- Why You Still Can’t Get a Vaccine for HIV
- 7 Low-Carb Food Swaps Nutritionists Love
- South Africa’s New HIV Vaccine Trial Hopes to Be the ‘Final Nail in the Coffin’
Posted: 28 Nov 2016 09:30 AM PST
The first HIV vaccine trial in seven years is launching in South Africa.
The trial is called HVTN 702, and the goal is to enroll 5,400 sexually active men and women between 18 and 35 throughout South Africa, where more than 1,000 people are infected with HIV each day. It’s the most ambitious HIV vaccine trial launched so far.
“If deployed alongside our current armory of proven HIV prevention tools, a safe and effective vaccine could be the final nail in the coffin for HIV,” Dr. Anthony S. Fauci, director of the National Institute of Allergy and Infectious Diseases (NIAID) said in a statement about the trial.
Though scientists have been able to create vaccines for other viruses, developing a vaccine for HIV has been especially challenging. (In lieu of one, doctors mostly use preventative drugs like Truvada to help prevent contraction of the virus in uninfected people who are at high risk.)
But a vaccine could significantly taper infections worldwide. “Even a moderately effective vaccine would significantly decrease the burden of HIV disease over time,” said Fauci in a statement.
So why are HIV vaccines so elusive?
HIV behaves unlike most other viruses in some important ways. Usually, when a person is infected with a virus, their immune system creates antibodies that target the bug. That’s usually the starting point for researchers, who work to develop drugs that can imitate that process (but without causing the recipient to develop a full blown reaction to the virus). What’s tricky about HIV, however, is that when a person is infected with the virus, that same process of developing antibodies isn’t triggered.
“One of the reasons why it has been so difficult to make an AIDS vaccine is that the virus infects the very cells of the immune system that any vaccine is supposed to induce,” senior author Dr. Guido Silvestri, chief of microbiology and immunology at Yerkes National Primate Research Center said in a statement.
Still, expert hope the new vaccine trial will work better than earlier attempts. The new vaccine is based on a version tested in a clinical trial in Thailand, with results that were released in 2009. The study showed that the vaccine was about 30% effective at preventing infection over 3.5 years. In the new trial, researchers hope to spur greater protection against the virus for longer. The results are expected to be available in late 2020.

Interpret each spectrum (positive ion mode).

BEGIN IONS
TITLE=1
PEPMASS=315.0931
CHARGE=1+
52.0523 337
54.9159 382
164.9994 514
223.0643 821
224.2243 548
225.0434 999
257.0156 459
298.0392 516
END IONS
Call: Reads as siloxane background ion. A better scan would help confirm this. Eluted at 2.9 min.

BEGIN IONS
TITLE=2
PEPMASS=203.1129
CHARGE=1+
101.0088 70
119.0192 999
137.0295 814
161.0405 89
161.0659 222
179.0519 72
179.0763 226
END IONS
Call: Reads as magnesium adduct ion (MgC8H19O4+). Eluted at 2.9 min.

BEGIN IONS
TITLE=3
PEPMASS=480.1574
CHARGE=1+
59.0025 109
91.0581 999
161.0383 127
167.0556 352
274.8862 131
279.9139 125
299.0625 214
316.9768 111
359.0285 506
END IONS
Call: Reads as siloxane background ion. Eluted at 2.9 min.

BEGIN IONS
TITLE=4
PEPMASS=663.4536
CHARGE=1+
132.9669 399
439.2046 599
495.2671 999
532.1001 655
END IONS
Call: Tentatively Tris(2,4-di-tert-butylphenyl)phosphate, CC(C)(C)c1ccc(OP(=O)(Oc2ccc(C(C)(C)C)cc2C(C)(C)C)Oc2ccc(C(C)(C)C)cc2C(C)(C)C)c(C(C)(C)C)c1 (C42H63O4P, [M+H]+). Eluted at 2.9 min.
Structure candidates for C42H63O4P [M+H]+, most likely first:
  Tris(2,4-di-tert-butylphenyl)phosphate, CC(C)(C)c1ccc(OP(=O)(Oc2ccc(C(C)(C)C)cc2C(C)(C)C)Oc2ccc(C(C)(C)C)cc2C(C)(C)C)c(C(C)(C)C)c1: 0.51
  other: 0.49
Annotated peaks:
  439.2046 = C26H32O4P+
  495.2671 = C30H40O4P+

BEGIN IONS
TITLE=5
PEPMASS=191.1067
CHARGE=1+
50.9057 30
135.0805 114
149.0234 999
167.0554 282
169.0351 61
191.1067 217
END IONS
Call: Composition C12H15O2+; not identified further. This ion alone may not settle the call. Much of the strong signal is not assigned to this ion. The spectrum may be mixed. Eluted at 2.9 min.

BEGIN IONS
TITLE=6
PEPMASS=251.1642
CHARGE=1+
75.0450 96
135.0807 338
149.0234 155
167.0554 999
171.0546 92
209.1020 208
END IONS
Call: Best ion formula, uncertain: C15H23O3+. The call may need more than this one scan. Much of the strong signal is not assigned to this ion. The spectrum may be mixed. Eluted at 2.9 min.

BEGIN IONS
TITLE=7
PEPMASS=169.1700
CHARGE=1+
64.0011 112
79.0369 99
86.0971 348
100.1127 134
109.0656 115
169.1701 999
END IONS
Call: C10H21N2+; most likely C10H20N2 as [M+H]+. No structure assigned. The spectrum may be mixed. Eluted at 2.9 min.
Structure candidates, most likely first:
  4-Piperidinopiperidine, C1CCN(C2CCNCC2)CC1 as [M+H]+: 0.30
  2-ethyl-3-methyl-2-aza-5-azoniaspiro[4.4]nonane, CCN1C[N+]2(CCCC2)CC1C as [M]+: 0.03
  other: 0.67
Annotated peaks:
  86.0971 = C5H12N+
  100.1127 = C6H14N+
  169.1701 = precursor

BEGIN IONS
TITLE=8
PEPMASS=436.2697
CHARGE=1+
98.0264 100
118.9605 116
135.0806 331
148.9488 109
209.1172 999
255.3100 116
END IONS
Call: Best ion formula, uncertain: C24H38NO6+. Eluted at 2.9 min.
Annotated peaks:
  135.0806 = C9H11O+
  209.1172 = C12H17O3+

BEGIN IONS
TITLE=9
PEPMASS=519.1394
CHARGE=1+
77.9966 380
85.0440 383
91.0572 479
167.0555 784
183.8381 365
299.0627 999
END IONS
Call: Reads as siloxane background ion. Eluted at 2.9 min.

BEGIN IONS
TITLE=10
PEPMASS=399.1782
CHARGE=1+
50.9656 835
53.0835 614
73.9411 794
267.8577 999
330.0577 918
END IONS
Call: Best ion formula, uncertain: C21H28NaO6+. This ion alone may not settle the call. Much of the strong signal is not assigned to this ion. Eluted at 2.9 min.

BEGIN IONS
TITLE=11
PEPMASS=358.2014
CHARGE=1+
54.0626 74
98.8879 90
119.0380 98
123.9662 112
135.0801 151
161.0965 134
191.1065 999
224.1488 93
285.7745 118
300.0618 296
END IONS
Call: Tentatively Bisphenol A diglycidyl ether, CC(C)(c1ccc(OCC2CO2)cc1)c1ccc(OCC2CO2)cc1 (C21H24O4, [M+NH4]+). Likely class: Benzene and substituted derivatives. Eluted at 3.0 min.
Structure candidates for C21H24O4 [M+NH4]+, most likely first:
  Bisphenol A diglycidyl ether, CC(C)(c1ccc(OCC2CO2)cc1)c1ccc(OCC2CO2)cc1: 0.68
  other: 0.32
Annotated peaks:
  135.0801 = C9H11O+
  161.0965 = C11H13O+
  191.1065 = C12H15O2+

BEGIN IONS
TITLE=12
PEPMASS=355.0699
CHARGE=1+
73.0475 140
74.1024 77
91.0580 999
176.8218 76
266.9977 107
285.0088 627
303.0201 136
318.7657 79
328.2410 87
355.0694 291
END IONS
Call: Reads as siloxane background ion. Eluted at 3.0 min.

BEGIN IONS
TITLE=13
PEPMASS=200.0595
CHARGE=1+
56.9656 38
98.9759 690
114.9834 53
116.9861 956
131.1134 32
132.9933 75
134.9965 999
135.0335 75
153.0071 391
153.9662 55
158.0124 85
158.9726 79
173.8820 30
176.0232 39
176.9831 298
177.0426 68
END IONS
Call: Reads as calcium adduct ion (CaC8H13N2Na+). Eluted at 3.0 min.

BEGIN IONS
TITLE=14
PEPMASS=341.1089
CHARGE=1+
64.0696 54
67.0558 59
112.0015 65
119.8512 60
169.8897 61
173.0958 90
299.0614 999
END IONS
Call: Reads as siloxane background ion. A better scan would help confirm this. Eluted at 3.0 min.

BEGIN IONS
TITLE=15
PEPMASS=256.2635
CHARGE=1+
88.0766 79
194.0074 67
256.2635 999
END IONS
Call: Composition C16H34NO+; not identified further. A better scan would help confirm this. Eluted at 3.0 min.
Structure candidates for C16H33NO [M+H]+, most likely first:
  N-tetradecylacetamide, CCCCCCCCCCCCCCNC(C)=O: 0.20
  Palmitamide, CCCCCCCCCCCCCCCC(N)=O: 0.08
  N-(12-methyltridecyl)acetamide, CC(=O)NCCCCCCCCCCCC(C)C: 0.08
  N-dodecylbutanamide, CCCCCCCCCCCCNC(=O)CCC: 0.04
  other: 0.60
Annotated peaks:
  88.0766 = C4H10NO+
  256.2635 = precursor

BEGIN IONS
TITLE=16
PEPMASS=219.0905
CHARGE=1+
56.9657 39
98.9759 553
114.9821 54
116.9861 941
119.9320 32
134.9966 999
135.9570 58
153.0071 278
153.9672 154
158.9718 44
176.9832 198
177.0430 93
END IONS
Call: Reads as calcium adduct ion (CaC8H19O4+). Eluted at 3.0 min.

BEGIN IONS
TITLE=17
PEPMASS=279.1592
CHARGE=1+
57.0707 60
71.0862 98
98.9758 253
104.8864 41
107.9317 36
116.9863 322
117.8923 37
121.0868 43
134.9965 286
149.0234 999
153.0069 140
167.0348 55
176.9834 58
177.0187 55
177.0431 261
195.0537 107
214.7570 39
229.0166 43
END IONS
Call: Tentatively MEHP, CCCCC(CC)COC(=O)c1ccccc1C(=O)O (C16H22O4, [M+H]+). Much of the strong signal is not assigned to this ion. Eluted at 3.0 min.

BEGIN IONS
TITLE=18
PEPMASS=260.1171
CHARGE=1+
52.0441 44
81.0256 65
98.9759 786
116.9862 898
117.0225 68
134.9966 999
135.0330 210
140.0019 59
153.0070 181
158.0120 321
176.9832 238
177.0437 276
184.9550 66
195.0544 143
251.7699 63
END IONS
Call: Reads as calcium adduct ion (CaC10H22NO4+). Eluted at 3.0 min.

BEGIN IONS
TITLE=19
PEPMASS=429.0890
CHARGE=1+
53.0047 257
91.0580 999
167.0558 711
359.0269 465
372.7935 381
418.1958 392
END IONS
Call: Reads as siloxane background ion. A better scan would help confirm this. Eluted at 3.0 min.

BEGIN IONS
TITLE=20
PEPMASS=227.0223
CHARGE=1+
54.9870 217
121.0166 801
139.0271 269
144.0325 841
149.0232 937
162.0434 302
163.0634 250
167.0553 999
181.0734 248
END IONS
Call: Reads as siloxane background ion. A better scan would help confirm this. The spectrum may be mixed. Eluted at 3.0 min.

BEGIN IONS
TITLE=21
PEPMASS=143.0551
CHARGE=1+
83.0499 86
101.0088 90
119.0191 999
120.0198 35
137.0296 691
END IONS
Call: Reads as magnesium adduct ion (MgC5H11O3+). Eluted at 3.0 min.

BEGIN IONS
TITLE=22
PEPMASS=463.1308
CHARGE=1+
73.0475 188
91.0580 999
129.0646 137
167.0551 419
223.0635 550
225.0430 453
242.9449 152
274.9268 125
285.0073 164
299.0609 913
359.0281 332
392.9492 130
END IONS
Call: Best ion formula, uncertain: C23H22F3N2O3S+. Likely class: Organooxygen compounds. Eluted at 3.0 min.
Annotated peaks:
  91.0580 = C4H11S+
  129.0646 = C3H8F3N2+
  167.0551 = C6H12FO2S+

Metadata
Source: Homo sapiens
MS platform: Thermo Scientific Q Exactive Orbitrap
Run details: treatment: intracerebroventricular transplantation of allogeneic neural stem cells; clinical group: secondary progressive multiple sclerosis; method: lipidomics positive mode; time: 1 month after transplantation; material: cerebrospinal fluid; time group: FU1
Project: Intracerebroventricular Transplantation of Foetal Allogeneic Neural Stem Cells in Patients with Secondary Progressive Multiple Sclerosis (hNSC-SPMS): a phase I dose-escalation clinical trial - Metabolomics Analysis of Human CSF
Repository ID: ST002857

Posted: 28 Nov 2016 06:55 AM PST
Carbs aren’t always the enemy. In fact, good-for-you whole grains such as oats, farro, and barley are great sources of important nutrients like protein, fiber, iron, and B vitamins. But substituting veggies, fruits, or pulses for refined carbohydrates (think bread, pasta, and all-purpose flour) can be beneficial, especially if you’re looking to reduce the amount of refined carbs in your diet, trim calories, and amp up vitamin intake. We asked seven nutritionists to share the low-carb swaps they use to cut down on carbohydrates without sacrificing taste.
Fava bean flour
Fava beans aren’t just for your salad. The legume can also be found in flour form—and it’s more nutritious than all-purpose flour.
“Per quarter cup, fava bean flour packs 8 grams of fiber (compared with less than 1 gram in all-purpose flour) and 4 grams fewer carbs, as well as protein, minerals, and antioxidants,” says Health’s contributing nutrition editor Cynthia Sass, RD. “And it works great in nearly any recipe.”
You’ve probably made butter lettuce wraps with ground chicken or pork before. But don’t stop there: “Collard greens, kale, chard, and lettuce leaves are a nutritious way to cut calories on sandwiches and a good replacement for taco ‘shells’ too,” says Marisa Moore, RDN, adding that swapping greens for grains can save you up to 300 calories. For a quick meal that’s packed with flavor, she suggests wrapping seasoned white beans in a kale leaf with marinara sauce drizzled on top.
Health.com: 10 Carb-Smart Holiday Food Swaps
Turn up the nutritional content (but not the calorie count) with turnips. Like potatoes, turnips are a starch vegetable, but they contain two-thirds of the calories, making them a great alternative to mashed potatoes.
“They’re a low-calorie vegetable that’s a great source of fiber, antioxidants, and vitamins K, C and A,” says Leah Kaufman, RD. “Plus, one cup of turnips is just 35 calories and 8 grams of fiber.” To make mashed turnips, steam and mash the veggie, then add low-fat milk and a dollop of soft cheese for an extra creamy side dish.
Zucchini noodles (or “zoodles”) are one of the most popular low-carb swaps, and for good reason—the summer veggie has a mild flavor that works well in a variety of different dishes. But zucchini isn’t the only veggie you can put in your spiralizer: Carrots also make a delicious pasta substitute.